Catastrophic convergence: drug resistance, climate change, and overpopulation

The 20th century saw a  number of failures that were potentially avoidable, and that all seem to be converging on the mid-late 21st century.

Image shows a petri dish with white lines of yeast growing in it.

From Washington Post – A strain of Candida auris in a petri dish

Aside from the many, many failures in the realms of war and economics, there are three big ones that worry me right now, and that I think will feed into each other in a horrific manner. The first, obviously, is climate change. The other two are overpopulation and drug resistance in diseases.


All three of these are problems about which we’ve had generations of warning, and little real action. Medical researchers have put effort into avoiding the drug resistance problem, just as climate researchers have tried to guide us to avoiding climate change, but in all of these cases, we’ve lacked the kind of national effort that threats of such magnitude merit.

And so now we’re facing a century in which people will once again be dying of consumption in countries with advanced healthcare as multi-drug resistant TB spreads, and hospitals – already a source of a lovely suite of infections, are now also seeing the spread of Candida aurisa deadly yeast infection that is also highly drug resistant.

It’s hard to tell how avoidable the drug-resistant disease problem was. Evolution will continue as long as life exists, after all, and so diseases were always going to evolve to cope with our treatments. But this problem has been made worse by irresponsible use of antibiotics in agriculture and in medicine, combined with general scientific illiteracy and a lack of understanding or interest among the legislators whose job it is to fund the efforts to deal with problems like this.

This behavior cannot continue. It will destroy us in the end, and we will die knowing that it was avoidable.


  1. Pierce R. Butler says

    If not for the continuing resistance to contraception distribution and education by certain Churches, at least we wouldn’t have nearly so extreme of a population overload exacerbating the agricultural/water/refugee/health-care/urban/etc crises.

  2. StevoR says

    @ ^ Pierce R. Butler : Yup. Agreed – but I’d like to just add that it isn’t just churches to blame here but also mosques, synagogues, temples and more as well. Which doesn’t excuse the churches in the least – or any of the others either.

    We shoulda listened to Erhlich globally.

  3. KG says

    Ehrlich was completely wrong in predicting massive famines in the 1980s. The rate of global population growth has been falling since it peaked in the 1960s – it’s now about half what it was at the peak at around 1.1% – and since the 1990s, even the absolute annual growth in global population has fallen. Moreover we know how to keep it falling towards or even past zero – chiefly by improving the status and education of women and girls. Urbanisation will contribute to the continued fall in growth rate without any positive action at all. Compared to climate change – which is almost entirely due to countries where the population is not rising rapidly – overpopulation is a quite manageable issue. Most of those who pontificate to the contrary, I’ve found, don’t actually have much idea what has happened demographically since Ehrlich’s dire – and unfulfilled – predictions.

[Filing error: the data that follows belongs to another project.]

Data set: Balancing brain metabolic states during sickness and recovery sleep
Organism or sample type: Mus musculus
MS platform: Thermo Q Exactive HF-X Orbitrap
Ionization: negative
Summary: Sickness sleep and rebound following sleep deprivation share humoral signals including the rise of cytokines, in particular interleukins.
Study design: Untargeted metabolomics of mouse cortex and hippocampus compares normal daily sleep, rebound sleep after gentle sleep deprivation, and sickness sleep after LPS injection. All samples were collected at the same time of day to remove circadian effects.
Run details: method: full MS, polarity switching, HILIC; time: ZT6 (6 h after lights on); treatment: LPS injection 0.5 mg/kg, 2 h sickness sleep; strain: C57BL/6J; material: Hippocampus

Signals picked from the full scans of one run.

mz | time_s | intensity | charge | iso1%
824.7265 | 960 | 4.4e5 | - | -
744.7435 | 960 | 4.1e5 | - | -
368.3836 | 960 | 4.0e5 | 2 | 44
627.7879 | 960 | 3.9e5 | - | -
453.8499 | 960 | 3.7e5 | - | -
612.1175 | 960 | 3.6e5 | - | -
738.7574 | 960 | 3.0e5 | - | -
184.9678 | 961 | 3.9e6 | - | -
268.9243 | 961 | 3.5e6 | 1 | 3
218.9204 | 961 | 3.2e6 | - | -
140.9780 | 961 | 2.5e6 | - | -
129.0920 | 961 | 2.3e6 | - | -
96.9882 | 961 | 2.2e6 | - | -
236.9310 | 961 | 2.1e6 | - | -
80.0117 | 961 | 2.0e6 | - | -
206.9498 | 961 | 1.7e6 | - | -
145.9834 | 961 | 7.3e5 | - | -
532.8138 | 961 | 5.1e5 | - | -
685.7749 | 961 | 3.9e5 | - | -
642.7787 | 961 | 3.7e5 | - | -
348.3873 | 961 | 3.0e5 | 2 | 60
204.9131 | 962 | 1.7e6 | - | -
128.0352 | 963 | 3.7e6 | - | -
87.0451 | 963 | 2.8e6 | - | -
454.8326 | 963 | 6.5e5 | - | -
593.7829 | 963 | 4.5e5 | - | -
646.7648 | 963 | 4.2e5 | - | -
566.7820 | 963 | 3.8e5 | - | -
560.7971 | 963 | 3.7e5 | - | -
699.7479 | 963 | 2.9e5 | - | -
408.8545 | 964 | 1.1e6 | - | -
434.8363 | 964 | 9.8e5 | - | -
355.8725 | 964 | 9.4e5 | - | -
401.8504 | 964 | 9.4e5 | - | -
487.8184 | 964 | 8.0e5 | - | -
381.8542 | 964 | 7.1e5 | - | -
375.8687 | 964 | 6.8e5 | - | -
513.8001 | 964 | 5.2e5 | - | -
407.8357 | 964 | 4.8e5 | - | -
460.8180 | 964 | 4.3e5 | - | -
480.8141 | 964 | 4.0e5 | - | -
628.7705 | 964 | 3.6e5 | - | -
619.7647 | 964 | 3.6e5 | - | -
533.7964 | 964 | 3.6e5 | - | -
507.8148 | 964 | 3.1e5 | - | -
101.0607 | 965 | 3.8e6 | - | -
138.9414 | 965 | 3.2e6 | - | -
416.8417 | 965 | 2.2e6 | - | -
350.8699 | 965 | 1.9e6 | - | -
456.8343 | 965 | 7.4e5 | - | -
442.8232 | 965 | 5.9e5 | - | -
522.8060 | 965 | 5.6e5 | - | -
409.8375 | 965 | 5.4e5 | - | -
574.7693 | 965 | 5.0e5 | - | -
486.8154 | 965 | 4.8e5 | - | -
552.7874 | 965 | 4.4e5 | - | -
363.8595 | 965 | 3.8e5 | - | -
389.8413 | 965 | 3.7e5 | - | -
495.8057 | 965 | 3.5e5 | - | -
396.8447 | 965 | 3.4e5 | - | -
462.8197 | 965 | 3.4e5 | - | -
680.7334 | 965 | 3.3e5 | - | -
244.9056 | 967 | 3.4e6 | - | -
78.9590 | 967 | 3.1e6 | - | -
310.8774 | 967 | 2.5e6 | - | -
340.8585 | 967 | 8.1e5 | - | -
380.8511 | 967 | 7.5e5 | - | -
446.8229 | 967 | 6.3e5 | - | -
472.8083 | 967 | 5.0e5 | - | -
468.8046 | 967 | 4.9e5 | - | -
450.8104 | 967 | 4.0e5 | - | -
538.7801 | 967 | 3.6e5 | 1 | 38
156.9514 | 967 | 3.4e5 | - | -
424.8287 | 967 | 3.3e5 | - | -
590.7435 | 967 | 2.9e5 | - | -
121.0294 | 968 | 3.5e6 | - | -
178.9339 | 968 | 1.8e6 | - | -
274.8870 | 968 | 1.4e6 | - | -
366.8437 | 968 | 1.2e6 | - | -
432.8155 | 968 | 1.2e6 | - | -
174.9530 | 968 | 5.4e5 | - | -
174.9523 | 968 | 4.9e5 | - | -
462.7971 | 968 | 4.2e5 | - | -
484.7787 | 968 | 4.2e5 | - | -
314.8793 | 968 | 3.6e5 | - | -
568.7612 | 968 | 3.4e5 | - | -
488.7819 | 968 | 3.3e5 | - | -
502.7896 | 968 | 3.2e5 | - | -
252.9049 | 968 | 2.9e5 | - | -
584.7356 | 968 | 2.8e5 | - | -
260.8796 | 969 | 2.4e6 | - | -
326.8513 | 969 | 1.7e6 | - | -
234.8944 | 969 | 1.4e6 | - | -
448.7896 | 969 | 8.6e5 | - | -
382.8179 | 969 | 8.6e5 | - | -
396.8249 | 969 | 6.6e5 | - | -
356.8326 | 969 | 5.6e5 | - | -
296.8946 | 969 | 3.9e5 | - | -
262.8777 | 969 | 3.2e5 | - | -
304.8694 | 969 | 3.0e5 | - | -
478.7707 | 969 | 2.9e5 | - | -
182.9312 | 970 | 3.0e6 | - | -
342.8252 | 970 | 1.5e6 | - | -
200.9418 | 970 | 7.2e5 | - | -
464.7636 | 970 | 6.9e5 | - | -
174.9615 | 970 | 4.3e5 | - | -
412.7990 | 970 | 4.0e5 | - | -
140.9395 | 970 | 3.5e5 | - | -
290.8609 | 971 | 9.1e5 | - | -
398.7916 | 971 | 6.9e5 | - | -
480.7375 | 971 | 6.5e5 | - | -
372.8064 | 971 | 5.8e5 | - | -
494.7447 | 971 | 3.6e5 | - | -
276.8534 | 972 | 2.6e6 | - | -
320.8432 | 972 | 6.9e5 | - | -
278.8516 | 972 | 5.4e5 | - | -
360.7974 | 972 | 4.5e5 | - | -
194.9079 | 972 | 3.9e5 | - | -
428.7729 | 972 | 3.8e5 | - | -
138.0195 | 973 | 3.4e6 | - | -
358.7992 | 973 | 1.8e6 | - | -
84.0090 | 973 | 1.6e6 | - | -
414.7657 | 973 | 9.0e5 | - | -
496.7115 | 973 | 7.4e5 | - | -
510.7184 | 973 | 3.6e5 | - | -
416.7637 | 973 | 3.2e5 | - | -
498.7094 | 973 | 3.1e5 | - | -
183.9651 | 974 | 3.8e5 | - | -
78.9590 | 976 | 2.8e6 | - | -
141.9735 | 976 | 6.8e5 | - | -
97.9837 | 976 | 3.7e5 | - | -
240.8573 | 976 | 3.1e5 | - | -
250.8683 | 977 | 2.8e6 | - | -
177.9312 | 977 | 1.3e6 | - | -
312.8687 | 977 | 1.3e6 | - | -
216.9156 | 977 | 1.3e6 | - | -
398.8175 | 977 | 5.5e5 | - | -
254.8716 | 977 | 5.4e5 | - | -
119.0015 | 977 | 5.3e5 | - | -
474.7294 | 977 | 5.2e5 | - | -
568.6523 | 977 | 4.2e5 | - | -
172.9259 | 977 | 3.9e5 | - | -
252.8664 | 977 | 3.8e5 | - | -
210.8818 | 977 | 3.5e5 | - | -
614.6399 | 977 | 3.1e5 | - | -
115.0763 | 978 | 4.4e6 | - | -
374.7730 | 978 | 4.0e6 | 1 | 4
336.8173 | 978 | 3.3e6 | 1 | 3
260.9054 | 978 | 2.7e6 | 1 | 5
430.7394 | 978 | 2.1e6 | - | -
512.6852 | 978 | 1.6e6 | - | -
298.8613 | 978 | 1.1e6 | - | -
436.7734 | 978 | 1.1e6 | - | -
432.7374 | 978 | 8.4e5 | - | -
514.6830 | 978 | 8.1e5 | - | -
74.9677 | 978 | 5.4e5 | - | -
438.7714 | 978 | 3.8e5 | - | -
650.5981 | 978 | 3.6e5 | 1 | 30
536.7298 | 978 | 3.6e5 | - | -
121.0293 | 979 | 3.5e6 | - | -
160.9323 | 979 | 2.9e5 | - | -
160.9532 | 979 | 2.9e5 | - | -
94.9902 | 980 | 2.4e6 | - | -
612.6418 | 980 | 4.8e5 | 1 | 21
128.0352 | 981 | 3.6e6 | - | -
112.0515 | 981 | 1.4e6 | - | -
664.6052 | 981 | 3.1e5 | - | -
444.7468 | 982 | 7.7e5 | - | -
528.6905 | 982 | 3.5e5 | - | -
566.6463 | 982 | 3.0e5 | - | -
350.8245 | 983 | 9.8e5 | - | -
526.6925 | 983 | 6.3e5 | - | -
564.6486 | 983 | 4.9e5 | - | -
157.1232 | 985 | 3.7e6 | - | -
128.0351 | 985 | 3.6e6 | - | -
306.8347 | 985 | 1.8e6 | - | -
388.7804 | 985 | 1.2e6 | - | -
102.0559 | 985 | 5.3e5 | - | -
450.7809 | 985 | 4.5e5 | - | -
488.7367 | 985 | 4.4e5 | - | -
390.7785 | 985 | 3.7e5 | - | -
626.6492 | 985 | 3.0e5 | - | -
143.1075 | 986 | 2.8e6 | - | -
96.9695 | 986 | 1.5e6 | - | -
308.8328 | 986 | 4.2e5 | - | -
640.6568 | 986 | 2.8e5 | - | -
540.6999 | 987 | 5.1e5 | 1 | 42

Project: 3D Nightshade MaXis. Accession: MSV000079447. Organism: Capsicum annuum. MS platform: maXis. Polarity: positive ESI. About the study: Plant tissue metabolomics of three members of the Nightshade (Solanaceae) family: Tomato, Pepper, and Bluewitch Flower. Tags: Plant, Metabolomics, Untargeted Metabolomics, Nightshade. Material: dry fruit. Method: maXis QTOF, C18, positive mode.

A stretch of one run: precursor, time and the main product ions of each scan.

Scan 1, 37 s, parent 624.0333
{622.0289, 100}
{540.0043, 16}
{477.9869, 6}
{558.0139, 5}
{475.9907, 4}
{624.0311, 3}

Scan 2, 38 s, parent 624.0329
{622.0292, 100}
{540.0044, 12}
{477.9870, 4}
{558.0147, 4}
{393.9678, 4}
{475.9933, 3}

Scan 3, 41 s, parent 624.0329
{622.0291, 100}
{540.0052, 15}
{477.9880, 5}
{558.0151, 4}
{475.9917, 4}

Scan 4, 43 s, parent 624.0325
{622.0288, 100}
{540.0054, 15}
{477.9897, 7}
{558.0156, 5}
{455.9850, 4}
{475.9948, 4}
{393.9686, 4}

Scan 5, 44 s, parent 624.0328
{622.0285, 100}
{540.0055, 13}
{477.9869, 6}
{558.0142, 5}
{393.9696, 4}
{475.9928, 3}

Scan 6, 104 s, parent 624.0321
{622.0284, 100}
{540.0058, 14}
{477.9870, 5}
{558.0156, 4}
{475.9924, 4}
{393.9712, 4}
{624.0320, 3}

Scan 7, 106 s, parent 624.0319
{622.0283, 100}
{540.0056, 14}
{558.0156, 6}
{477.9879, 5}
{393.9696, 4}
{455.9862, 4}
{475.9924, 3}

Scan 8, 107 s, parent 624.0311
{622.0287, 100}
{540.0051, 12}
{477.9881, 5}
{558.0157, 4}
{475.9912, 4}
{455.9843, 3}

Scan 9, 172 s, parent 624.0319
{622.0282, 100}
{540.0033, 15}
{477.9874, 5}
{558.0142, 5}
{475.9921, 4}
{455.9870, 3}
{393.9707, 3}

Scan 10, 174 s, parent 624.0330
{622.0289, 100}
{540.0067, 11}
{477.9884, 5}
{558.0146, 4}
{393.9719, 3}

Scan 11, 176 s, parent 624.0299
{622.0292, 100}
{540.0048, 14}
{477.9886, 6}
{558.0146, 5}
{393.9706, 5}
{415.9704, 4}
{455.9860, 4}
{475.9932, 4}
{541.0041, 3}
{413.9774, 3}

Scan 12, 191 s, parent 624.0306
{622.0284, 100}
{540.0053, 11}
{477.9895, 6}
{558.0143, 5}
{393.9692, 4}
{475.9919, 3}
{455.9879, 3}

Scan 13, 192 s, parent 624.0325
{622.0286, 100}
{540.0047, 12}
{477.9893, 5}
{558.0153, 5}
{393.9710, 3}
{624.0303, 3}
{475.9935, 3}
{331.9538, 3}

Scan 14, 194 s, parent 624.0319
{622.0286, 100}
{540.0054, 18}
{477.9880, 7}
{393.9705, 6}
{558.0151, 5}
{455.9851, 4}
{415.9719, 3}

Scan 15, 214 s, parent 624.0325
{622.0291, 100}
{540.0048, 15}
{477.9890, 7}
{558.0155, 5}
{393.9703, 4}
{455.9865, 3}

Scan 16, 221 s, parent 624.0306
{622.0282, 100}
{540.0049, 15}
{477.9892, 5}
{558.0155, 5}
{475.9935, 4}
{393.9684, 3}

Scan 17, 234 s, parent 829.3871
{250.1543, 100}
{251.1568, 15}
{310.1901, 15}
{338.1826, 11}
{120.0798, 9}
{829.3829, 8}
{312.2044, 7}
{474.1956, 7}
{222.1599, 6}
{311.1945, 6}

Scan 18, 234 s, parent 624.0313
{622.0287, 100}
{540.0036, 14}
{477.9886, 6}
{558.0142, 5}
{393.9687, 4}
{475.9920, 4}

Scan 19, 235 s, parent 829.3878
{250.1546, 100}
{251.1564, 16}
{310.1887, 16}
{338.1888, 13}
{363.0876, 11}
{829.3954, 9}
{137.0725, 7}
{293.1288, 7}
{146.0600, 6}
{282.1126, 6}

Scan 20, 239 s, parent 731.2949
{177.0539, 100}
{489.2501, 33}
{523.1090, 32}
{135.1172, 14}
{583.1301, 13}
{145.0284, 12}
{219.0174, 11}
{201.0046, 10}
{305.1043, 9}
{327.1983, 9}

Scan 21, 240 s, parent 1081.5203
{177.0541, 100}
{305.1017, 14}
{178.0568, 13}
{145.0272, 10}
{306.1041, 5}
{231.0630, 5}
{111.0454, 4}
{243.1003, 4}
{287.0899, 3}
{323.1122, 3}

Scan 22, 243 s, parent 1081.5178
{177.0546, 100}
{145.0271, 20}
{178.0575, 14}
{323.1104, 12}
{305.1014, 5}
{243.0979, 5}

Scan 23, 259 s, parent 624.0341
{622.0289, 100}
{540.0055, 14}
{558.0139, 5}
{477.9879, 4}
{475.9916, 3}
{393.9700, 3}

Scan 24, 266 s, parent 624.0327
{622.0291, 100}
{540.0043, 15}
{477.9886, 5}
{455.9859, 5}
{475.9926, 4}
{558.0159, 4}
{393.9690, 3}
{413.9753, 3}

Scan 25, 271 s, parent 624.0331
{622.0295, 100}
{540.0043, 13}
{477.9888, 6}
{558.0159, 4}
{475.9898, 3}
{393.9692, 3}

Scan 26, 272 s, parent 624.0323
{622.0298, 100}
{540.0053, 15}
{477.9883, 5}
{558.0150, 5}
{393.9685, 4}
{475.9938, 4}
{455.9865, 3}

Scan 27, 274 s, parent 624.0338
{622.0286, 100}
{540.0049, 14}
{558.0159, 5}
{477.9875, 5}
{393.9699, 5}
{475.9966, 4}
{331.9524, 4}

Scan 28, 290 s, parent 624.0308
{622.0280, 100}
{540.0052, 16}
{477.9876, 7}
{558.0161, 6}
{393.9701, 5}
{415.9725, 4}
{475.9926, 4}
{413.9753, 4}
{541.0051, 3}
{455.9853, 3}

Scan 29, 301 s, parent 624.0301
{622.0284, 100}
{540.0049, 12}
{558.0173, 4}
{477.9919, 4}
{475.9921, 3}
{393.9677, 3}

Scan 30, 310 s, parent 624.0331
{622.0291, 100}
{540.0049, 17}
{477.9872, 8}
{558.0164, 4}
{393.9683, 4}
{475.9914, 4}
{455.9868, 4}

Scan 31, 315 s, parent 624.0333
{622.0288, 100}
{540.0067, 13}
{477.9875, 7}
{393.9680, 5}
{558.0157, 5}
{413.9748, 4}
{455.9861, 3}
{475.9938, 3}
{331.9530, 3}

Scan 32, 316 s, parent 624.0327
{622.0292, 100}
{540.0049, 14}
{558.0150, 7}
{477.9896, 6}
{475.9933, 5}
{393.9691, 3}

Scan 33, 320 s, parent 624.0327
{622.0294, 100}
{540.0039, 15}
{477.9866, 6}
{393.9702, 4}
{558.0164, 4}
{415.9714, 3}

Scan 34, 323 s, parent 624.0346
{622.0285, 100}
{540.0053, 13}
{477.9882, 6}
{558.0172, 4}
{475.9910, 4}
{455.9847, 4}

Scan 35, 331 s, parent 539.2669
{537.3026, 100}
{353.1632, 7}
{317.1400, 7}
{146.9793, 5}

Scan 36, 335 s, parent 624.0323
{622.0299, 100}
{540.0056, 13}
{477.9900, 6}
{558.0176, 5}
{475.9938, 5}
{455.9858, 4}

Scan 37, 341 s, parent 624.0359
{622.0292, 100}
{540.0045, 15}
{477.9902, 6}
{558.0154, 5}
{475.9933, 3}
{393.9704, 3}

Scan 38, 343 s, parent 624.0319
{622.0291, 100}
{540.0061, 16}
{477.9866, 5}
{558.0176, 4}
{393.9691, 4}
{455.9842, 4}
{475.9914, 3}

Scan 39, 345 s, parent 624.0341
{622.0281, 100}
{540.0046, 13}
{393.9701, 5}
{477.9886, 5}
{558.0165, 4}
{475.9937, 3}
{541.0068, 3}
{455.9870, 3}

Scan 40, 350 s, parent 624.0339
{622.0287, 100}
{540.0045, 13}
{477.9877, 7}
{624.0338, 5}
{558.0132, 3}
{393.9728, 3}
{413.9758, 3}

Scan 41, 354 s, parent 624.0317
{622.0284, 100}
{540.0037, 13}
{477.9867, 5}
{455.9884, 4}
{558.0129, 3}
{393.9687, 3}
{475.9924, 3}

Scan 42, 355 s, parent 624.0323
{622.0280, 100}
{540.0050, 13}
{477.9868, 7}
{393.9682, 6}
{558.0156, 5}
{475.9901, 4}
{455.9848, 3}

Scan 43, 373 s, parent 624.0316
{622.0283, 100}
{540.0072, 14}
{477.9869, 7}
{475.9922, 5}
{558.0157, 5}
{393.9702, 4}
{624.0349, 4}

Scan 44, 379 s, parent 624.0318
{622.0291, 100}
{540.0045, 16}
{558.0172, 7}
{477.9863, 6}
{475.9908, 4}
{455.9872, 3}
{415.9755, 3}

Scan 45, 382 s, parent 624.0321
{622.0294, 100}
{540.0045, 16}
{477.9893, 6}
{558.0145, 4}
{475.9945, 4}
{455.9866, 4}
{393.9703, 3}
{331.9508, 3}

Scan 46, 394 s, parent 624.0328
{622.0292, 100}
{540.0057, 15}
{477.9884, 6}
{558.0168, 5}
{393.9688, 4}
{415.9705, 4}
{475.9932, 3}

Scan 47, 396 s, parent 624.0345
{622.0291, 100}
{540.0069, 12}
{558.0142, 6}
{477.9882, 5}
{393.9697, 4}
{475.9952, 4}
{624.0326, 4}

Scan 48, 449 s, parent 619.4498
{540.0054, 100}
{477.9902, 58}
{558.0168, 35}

4. KG says

    I would also say the “antibiotic resistance crisis” is overplayed. Consider the worst scenario: no-one does anything about it, and all antibiotics fail. Well, the world managed without them up to the late 1940s. Certainly, people would die of what are now treatable infections – but there was still a huge increase in life expectancy, and fall in infant mortality, before antibiotics were invented, due to better hygiene, nutrition and medical practice – so the problem is serious, but it is not even potentially catastrophic. But in fact, we know what to do to slow the development of resistance, and new ways of ameliorating resistance, and of designing new drugs, are being researched. And unlike the issue of climate change, there is no hugely powerful lobby dedicated to muddying the waters and obstructing effective action. It’s true “Big Pharma” can’t be bothered to work on the problem, because antibiotics are not sufficiently profitable, and “Big Farmer” want to keep dosing farm animals routinely, but neither has the kind of stake in the issue or the kind of clout that “Big Oil” has in keeping the fossil fuel industry going.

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